As for the third meaning, "al-hasan" (commendable) refers to actions for which one will be rewarded on the Day of Judgment, while "al-qubh" (condemnable) refers to actions that entail punishment. For example, performing the specific physical movements known in Sharia as "prayer" is commendable (hasan), meaning it will be rewarded on the Day of Judgment. Conversely, neglecting to perform these actions is condemnable (qubh), meaning it will incur punishment on the Day of Judgment. This third meaning is where the well-known disagreement has occurred.


It is evident that the statement of the followers of the Sunni tradition is correct. How could the intellect, on its own, know that the performance of certain actions will lead to reward or punishment? How could it determine the obligation or prohibition of something without any established divine law? Moreover, how could the intellect make judgments in these matters, while knowing through its own rational evidence that the assignment of reward and punishment to actions and the declaration of something as obligatory or prohibited are among the unique attributes of divinity? These are inherent aspects of the absolute divine will, unrestricted by limitations or boundaries. However, when it comes to the intellect, it falls within the realm of permissible estimation in all respects. Thus, the intellect is dependent on the guidance of the divine law to pass judgment on what is commendable or condemnable.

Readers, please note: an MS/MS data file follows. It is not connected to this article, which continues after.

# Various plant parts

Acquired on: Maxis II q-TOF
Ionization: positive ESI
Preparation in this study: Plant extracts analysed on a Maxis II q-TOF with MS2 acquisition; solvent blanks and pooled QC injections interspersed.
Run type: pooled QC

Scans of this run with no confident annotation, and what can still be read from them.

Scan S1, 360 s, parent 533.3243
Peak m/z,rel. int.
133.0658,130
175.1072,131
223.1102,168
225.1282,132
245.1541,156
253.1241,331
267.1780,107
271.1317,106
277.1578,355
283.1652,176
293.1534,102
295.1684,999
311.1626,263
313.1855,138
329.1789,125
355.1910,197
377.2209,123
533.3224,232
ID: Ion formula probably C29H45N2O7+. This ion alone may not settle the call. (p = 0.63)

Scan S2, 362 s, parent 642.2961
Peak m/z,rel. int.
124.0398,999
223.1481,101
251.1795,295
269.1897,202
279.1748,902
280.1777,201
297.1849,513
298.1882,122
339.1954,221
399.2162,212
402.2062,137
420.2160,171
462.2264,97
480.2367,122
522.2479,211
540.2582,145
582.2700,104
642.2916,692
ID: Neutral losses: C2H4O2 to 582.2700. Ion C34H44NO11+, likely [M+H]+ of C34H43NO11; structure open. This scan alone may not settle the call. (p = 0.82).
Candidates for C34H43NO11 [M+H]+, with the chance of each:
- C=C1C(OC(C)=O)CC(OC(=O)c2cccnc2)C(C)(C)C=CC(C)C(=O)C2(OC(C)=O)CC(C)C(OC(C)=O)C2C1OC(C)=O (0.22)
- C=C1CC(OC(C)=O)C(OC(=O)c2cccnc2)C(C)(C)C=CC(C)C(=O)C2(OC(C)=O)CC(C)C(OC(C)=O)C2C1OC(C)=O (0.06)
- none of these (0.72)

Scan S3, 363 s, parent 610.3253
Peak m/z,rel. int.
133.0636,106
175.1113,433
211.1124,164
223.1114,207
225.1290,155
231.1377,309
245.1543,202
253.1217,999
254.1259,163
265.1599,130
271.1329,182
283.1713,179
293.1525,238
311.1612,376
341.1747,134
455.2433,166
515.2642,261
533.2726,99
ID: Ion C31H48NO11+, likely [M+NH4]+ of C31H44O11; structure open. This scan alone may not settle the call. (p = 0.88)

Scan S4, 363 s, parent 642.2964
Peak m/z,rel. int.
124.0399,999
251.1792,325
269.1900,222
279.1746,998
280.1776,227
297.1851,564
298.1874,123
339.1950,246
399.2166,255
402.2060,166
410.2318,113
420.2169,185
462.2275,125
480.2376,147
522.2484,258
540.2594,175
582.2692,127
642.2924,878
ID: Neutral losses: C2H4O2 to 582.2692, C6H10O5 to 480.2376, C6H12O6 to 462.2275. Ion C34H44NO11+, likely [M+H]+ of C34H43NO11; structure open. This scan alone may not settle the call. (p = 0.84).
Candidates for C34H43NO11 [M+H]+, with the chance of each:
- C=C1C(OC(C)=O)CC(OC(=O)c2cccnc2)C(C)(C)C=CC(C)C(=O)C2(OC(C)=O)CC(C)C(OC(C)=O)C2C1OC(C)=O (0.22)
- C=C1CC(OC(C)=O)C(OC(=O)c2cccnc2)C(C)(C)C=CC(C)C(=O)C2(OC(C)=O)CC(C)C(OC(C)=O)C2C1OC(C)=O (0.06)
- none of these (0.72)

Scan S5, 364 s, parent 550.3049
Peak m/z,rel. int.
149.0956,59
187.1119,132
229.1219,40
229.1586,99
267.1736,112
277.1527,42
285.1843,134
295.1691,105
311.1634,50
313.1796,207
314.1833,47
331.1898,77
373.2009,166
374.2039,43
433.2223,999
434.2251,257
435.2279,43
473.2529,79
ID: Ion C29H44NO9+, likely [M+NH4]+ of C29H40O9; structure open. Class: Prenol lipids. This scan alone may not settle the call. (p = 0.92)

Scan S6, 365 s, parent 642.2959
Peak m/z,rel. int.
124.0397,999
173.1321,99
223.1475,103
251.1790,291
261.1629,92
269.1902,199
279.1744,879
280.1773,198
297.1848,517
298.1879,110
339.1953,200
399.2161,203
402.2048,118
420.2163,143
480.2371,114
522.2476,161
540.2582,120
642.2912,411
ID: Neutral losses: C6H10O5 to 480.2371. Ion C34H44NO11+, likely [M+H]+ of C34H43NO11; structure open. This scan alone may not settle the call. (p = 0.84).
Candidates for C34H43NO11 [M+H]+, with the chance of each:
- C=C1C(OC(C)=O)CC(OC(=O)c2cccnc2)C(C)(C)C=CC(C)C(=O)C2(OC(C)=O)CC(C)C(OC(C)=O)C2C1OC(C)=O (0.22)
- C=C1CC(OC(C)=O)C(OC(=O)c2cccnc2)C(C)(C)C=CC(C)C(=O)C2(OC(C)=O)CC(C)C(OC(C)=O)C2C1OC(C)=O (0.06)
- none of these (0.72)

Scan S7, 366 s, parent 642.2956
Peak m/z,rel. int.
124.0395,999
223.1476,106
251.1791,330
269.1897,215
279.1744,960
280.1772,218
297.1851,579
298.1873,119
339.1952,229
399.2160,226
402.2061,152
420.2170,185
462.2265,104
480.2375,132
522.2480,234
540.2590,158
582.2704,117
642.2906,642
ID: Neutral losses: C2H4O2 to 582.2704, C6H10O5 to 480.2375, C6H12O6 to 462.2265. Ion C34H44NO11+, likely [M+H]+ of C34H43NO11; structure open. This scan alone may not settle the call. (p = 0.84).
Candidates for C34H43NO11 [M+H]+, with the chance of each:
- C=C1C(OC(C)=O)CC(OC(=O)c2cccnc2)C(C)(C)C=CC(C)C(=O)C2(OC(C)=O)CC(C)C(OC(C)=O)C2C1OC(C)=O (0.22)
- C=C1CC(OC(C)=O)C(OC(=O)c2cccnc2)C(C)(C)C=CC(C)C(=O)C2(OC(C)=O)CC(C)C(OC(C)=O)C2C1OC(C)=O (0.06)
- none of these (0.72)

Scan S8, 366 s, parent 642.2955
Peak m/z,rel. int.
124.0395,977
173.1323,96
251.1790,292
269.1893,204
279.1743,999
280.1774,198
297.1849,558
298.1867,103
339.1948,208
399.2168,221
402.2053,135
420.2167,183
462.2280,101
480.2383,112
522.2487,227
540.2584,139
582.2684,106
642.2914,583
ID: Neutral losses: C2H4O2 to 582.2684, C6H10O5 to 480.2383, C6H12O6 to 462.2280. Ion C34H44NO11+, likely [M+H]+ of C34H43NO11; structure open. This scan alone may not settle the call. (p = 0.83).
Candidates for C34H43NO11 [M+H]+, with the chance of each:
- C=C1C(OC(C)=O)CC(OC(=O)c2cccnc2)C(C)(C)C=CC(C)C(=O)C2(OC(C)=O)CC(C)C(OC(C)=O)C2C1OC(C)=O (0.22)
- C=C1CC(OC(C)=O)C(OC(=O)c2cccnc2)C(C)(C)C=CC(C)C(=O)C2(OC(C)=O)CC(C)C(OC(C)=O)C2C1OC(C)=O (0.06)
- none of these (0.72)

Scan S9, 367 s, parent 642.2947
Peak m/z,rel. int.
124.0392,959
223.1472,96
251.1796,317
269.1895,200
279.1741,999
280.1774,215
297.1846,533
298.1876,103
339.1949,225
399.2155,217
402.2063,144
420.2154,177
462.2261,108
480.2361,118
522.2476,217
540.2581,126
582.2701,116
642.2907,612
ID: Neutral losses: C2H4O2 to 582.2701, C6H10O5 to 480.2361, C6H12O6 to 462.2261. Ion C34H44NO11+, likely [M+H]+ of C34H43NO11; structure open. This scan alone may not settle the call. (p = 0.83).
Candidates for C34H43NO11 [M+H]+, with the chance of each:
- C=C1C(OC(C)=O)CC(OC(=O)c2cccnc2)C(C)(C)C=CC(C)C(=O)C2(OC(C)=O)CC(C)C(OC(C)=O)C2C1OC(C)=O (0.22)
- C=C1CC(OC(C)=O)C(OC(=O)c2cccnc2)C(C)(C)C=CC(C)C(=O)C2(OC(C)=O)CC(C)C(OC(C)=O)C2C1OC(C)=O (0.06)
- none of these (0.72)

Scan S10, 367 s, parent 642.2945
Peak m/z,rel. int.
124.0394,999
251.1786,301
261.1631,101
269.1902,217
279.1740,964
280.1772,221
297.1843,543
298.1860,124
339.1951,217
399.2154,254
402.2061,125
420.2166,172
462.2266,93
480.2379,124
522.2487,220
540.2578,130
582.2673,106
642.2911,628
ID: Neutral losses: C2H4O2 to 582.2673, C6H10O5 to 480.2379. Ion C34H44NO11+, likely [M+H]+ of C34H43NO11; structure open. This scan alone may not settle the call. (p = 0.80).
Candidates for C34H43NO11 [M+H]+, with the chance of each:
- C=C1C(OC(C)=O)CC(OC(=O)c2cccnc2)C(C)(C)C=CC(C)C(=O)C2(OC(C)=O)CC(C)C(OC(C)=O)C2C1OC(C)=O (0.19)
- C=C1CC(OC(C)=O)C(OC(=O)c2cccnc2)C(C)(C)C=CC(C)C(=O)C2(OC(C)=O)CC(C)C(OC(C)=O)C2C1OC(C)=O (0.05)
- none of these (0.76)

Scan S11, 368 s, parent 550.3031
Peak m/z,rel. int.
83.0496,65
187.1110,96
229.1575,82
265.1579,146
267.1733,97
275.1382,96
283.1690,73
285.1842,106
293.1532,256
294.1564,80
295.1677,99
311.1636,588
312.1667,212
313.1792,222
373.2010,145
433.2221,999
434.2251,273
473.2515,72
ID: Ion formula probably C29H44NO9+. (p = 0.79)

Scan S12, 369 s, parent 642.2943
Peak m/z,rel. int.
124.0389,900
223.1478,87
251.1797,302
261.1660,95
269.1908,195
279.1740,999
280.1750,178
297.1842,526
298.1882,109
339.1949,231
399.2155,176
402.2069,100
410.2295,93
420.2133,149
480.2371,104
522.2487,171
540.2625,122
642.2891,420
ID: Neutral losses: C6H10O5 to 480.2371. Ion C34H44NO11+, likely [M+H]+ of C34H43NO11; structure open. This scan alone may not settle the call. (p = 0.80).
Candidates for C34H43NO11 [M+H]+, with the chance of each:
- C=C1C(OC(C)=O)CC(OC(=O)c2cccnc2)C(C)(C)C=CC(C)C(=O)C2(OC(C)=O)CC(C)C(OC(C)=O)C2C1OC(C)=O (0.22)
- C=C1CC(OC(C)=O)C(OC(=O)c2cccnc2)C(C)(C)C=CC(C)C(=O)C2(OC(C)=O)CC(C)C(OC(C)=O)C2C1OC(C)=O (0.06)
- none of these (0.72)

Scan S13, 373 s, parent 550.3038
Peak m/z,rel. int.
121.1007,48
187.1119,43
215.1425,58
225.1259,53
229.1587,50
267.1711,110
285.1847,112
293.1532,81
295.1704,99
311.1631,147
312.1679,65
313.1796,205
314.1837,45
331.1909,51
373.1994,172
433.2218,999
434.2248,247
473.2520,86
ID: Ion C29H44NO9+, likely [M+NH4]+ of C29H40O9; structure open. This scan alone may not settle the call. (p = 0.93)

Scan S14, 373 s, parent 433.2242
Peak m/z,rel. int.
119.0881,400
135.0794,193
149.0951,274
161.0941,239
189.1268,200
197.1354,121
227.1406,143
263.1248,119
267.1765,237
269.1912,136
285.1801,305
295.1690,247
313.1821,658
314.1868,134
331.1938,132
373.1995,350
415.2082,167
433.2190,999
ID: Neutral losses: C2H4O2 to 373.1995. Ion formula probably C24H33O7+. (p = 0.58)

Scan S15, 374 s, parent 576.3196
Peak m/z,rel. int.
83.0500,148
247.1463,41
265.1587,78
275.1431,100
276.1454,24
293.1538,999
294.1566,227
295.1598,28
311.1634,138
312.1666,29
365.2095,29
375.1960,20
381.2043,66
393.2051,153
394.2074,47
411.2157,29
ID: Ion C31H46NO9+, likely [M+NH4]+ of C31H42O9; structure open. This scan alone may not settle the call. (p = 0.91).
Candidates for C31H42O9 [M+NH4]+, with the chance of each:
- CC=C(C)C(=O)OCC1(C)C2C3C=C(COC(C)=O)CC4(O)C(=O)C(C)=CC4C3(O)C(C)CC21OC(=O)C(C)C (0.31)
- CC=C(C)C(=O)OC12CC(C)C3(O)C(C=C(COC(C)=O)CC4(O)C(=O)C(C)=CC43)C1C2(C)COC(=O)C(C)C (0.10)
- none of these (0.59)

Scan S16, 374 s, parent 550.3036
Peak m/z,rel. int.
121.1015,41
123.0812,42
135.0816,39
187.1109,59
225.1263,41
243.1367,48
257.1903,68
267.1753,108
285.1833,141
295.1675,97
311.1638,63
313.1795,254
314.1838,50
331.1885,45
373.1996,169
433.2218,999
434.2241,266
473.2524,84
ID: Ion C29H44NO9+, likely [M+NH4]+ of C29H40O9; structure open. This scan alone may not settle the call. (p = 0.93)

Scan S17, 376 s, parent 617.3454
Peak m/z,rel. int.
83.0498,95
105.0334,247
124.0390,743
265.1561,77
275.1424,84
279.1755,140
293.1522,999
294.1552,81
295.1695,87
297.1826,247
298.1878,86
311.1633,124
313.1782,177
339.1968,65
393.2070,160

The scholars have clarified that the third meaning is the one that naturally comes to mind when examining the origin of commendation and condemnation. Based on this, they have asserted that it is of a legal nature. They have not denied the commendation and condemnation by reason according to the first and second meanings.